What got lost during the 2016 U.S. election - Macleans.ca

What got lost during the 2016 U.S. election

For the first time in American history, it was a loser-take-all federal election

Republican presidential candidate Donald Trump gestures and declares "You're fired!" at a rally in Manchester, New Hampshire, June 17, 2015. (Dominick Reuter/Reuters)

Donald Trump gestures and declares “You’re fired!” at a rally in New Hampshire, June 17, 2015. (Dominick Reuter/Reuters)

For the first time in American history, it was a loser-take-all federal election. It’s not as if winning doesn’t matter. It does, more than ever, and with Donald Trump’s election win, America just proved once again it can be unpredictable, rebellious and independent. But this election was as much about what was lost, as who won.

First and foremost, the facts were lost. From the start of the campaign there was a war on facts and the primary aggressor was Donald Trump. This is not a mainstream media bias, part of what Trump has called the “rigged system.” It’s just math. Clinton told lies about her emails, and she dissembled on policy positions like trade, but those pale beside Trump. The Toronto Star’s Daniel Dale admirably chronicled Trump’s daily fusillade of falsehoods from September to Election Day and found 560 false claims, which, as Dale wrote, is a “neat 20 a day.” Let that sink in. 20. Falsehoods. Per. Day.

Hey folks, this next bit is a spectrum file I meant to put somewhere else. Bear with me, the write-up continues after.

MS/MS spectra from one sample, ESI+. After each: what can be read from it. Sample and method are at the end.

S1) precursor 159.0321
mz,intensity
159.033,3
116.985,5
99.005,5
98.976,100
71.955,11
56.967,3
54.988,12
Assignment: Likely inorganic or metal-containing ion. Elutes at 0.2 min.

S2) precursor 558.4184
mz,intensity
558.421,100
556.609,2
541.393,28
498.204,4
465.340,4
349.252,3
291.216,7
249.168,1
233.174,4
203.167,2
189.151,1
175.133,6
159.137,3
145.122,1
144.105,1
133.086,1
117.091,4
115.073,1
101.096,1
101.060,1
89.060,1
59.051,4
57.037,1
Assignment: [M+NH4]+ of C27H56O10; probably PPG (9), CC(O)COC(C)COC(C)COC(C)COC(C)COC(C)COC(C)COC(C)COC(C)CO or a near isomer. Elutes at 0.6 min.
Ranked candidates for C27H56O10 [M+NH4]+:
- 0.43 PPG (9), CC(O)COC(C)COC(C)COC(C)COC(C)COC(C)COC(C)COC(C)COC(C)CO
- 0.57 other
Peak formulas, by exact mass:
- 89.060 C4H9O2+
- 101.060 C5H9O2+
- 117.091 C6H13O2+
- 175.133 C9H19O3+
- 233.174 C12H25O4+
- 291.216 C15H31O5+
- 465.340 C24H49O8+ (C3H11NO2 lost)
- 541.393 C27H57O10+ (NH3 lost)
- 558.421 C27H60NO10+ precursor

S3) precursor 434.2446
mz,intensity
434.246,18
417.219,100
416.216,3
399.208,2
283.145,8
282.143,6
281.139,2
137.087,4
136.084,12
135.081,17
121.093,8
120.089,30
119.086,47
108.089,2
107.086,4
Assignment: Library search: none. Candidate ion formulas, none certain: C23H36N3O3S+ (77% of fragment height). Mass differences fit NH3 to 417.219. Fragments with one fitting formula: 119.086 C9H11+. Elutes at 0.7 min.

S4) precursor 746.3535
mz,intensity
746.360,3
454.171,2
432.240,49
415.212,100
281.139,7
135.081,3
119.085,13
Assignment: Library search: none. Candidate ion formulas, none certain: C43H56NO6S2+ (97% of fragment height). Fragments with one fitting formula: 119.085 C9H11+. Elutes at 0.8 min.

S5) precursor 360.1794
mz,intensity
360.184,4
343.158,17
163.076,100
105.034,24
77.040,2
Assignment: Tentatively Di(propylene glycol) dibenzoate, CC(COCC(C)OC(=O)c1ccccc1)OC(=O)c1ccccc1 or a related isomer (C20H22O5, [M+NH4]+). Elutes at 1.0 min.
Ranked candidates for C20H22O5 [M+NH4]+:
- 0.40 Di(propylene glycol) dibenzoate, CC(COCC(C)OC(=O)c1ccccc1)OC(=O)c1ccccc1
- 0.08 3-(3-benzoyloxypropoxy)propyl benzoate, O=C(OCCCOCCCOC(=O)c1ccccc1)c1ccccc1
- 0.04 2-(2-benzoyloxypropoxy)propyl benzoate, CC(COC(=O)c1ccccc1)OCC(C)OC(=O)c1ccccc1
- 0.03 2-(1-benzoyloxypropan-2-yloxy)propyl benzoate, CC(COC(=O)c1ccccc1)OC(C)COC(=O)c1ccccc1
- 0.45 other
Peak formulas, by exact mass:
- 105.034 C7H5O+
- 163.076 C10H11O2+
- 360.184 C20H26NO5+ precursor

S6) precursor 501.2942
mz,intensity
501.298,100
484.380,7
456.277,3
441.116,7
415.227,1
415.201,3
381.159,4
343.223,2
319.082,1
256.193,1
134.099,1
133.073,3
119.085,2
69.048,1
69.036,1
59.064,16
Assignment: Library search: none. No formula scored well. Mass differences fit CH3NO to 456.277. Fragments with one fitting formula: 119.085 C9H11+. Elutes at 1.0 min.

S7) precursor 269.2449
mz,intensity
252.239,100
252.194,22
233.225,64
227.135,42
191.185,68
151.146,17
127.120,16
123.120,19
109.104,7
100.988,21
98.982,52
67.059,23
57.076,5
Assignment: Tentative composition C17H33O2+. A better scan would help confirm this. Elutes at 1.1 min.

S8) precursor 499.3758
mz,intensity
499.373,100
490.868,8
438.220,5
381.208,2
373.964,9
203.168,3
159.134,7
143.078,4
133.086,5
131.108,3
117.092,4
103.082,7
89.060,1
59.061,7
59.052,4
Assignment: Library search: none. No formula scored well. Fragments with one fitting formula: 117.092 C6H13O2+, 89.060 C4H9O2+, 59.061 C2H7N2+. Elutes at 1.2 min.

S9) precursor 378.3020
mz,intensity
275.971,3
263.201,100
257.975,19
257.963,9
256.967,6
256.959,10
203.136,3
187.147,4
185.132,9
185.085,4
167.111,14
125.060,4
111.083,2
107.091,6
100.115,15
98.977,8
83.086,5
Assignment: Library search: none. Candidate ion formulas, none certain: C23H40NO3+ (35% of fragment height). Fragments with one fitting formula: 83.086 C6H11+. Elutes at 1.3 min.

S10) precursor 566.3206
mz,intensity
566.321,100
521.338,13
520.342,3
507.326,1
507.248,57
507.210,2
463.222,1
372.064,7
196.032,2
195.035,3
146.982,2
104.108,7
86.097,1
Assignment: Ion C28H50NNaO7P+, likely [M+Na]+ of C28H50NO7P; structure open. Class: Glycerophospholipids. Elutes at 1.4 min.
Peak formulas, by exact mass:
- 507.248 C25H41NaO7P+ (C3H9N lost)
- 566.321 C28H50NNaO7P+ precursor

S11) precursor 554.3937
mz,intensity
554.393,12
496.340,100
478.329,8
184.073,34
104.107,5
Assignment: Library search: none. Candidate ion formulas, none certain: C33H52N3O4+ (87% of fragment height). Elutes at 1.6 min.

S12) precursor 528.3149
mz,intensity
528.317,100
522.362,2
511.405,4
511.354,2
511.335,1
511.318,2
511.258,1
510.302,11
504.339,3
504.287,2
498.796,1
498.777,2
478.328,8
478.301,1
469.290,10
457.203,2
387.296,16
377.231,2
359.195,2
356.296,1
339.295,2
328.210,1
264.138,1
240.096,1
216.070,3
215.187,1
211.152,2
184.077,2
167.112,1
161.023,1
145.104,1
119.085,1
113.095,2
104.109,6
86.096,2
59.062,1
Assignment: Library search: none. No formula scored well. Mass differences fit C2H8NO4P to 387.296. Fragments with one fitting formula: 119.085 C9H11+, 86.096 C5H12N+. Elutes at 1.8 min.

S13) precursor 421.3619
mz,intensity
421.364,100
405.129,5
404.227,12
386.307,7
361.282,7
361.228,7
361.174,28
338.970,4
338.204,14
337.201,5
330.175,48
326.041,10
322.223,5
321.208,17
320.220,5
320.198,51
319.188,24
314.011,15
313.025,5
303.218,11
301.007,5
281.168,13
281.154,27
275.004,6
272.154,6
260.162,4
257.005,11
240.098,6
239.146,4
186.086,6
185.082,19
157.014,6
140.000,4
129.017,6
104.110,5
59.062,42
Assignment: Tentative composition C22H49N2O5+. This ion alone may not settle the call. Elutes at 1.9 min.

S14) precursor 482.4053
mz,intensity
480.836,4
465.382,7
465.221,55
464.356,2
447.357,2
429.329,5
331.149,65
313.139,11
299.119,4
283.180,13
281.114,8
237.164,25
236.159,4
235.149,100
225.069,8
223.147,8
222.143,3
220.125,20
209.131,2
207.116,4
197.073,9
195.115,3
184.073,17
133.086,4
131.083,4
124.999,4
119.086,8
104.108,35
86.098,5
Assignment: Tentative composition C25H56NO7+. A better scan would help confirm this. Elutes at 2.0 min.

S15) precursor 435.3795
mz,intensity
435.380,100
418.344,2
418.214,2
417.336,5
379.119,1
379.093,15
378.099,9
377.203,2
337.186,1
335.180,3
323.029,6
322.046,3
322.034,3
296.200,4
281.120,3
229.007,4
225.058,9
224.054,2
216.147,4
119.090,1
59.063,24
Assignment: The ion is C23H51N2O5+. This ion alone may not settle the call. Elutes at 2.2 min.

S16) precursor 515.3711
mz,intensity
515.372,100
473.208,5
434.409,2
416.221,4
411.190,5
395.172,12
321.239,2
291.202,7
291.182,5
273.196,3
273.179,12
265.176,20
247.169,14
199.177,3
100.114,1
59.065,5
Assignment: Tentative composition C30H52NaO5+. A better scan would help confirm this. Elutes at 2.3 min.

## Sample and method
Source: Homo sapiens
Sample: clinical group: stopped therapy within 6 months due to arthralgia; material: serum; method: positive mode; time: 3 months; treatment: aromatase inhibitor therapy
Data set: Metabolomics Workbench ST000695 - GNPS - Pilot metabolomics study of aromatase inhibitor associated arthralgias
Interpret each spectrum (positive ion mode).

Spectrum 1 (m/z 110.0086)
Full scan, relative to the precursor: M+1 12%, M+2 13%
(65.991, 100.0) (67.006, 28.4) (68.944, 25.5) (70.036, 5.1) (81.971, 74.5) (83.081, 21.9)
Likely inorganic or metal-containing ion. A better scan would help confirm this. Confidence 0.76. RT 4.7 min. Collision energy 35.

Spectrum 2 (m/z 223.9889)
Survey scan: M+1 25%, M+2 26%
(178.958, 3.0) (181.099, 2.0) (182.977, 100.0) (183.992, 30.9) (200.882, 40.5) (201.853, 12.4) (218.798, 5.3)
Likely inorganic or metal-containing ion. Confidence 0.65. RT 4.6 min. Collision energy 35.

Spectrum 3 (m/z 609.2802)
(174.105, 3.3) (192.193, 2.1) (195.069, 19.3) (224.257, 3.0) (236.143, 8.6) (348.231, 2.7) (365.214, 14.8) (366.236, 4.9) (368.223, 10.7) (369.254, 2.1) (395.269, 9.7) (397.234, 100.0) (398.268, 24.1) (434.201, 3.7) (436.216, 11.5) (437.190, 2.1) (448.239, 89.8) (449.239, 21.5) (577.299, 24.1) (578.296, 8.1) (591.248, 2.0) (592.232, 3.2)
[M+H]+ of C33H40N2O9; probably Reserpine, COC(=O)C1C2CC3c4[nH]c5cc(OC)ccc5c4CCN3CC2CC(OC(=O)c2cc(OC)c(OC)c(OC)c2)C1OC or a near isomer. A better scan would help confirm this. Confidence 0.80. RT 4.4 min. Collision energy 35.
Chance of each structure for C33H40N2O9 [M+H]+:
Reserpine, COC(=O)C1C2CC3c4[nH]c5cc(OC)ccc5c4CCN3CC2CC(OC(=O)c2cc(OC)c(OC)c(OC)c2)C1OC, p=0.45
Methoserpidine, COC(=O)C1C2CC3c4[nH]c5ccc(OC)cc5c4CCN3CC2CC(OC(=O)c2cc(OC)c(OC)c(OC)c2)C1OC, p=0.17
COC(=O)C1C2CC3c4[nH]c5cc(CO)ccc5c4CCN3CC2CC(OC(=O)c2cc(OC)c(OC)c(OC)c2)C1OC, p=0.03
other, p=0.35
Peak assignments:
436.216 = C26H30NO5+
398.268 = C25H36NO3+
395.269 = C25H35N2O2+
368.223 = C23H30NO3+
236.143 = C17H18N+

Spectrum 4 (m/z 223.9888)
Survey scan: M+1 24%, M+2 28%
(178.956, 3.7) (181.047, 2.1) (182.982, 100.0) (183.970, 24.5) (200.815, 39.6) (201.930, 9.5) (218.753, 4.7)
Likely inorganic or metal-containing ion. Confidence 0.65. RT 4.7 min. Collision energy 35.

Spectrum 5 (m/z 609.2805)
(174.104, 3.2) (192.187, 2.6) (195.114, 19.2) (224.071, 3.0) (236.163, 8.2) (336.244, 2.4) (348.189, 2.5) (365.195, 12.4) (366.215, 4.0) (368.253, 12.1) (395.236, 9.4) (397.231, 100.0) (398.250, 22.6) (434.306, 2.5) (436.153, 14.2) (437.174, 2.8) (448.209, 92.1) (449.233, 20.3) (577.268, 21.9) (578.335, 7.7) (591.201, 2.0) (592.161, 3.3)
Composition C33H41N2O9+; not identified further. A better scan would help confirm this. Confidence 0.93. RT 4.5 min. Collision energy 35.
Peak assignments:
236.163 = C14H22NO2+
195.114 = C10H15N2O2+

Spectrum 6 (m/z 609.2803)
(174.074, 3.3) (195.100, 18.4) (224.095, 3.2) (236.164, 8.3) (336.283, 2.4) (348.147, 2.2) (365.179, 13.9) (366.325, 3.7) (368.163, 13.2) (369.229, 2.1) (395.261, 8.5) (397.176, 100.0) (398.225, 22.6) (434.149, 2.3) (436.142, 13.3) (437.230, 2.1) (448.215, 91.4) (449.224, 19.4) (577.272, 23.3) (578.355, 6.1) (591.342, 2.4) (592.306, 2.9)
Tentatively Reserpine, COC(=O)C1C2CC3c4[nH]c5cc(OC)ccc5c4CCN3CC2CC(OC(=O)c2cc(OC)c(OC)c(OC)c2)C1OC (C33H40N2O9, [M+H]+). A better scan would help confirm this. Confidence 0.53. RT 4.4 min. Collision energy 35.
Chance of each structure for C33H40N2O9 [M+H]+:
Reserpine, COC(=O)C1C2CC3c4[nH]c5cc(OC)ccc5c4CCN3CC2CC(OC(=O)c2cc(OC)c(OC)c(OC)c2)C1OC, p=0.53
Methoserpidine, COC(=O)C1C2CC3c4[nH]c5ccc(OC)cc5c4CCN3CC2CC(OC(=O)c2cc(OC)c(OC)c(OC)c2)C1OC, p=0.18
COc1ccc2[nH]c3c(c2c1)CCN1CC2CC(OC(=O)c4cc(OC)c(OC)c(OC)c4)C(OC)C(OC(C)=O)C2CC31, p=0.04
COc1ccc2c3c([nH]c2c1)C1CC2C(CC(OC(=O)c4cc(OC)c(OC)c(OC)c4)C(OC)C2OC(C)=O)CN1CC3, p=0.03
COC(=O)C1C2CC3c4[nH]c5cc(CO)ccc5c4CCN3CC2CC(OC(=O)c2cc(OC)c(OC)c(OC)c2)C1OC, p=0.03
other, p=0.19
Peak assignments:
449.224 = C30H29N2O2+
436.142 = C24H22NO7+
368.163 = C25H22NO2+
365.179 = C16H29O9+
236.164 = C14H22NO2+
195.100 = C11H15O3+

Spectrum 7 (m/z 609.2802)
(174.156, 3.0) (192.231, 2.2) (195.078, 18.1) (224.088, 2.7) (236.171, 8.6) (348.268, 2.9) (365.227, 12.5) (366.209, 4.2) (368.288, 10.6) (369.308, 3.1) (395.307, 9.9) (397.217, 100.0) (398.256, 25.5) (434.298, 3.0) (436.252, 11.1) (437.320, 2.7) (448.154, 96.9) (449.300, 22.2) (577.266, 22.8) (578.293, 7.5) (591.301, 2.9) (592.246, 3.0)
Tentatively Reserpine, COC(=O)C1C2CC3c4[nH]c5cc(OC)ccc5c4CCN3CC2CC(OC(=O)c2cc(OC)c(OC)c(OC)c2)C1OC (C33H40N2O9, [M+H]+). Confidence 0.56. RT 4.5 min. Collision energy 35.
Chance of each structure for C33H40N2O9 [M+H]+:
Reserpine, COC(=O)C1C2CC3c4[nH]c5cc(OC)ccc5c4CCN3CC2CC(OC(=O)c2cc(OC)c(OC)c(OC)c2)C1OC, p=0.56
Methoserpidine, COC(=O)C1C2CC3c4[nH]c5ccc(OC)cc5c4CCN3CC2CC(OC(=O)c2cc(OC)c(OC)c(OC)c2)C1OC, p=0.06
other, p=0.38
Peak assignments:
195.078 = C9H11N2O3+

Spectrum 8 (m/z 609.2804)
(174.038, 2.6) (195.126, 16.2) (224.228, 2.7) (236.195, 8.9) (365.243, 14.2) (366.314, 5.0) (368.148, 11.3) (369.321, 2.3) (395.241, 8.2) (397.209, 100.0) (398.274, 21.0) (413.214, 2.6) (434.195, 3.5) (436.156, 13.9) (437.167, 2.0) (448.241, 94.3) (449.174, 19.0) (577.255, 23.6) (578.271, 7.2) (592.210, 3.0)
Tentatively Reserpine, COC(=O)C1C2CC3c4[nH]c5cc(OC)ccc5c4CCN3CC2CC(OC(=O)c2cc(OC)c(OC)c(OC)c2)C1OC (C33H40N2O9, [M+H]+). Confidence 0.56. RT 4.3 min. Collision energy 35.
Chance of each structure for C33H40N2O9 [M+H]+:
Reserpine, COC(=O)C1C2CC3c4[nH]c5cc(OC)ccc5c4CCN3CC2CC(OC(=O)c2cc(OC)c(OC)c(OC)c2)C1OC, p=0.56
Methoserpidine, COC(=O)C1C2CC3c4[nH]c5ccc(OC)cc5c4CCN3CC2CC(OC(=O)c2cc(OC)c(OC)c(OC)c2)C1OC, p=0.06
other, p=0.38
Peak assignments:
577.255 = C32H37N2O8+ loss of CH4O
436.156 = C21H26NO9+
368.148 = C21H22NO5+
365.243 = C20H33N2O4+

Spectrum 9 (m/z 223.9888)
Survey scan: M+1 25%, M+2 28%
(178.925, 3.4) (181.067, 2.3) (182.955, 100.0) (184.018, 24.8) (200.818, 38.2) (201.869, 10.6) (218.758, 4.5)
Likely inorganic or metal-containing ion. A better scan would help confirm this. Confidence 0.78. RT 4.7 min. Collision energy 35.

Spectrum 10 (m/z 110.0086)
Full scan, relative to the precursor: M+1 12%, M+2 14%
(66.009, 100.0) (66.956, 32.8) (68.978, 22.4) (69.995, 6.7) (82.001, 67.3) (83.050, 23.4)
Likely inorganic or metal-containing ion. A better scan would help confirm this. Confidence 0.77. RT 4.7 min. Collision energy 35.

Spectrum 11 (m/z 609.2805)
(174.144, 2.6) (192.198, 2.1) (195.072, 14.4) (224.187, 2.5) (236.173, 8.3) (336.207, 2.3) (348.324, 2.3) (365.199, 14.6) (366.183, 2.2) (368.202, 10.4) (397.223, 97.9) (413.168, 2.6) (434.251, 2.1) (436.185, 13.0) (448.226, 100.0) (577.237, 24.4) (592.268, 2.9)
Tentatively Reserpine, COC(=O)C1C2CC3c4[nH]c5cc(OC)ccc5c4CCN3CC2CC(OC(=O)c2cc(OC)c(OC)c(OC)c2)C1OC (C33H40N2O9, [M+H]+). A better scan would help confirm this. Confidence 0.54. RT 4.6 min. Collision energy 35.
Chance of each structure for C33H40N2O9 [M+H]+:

Maclean’s longreads: The rise of Donald Trump

The Republican nominee made an early calculation: rage trumps facts. The relentless barrage of untruths overwhelmed the sting of a singular lie and made Trump’s temper the story itself. It reminded me of the fire in Fort McMurray, Alta., which got so large it began to generate its own weather. “It was creating its own high winds and even lightning was coming from the smoke clouds it created,” one Alberta fire official noted back then. He might as well have been talking about any day on the Trump campaign.

Once facts went into the bonfire, it was a free-for-all. The prime mover of Trump’s crusade—excluding his mendacious amplification of the Obama birther conspiracy—was the despicable lie that Mexican immigrants are rapists and murders. As we all know, Trump’s rage soon hit Muslims, women and as the alt-right fellow travellers hopped on board, Jews. Again, for those who believe this is biased reporting, try to explain how the rocker Ted Nugent was on stage introducing Donald Trump on Nov. 7 in Michigan? While Nugent was born in the battleground state, anyone with access to Google saw his infamous Facebook post in February, where he showed 12 well-known Jews with an Israeli flag over their faces—including, as he wrote, “Jew York City Mayor Mikey Bloomberg,” and announced: “Know these punks. They hate freedom, they hate good over evil.” Classic white supremacist material. Trump made the fringe right of America mainstream, a legacy that will go on long after this week.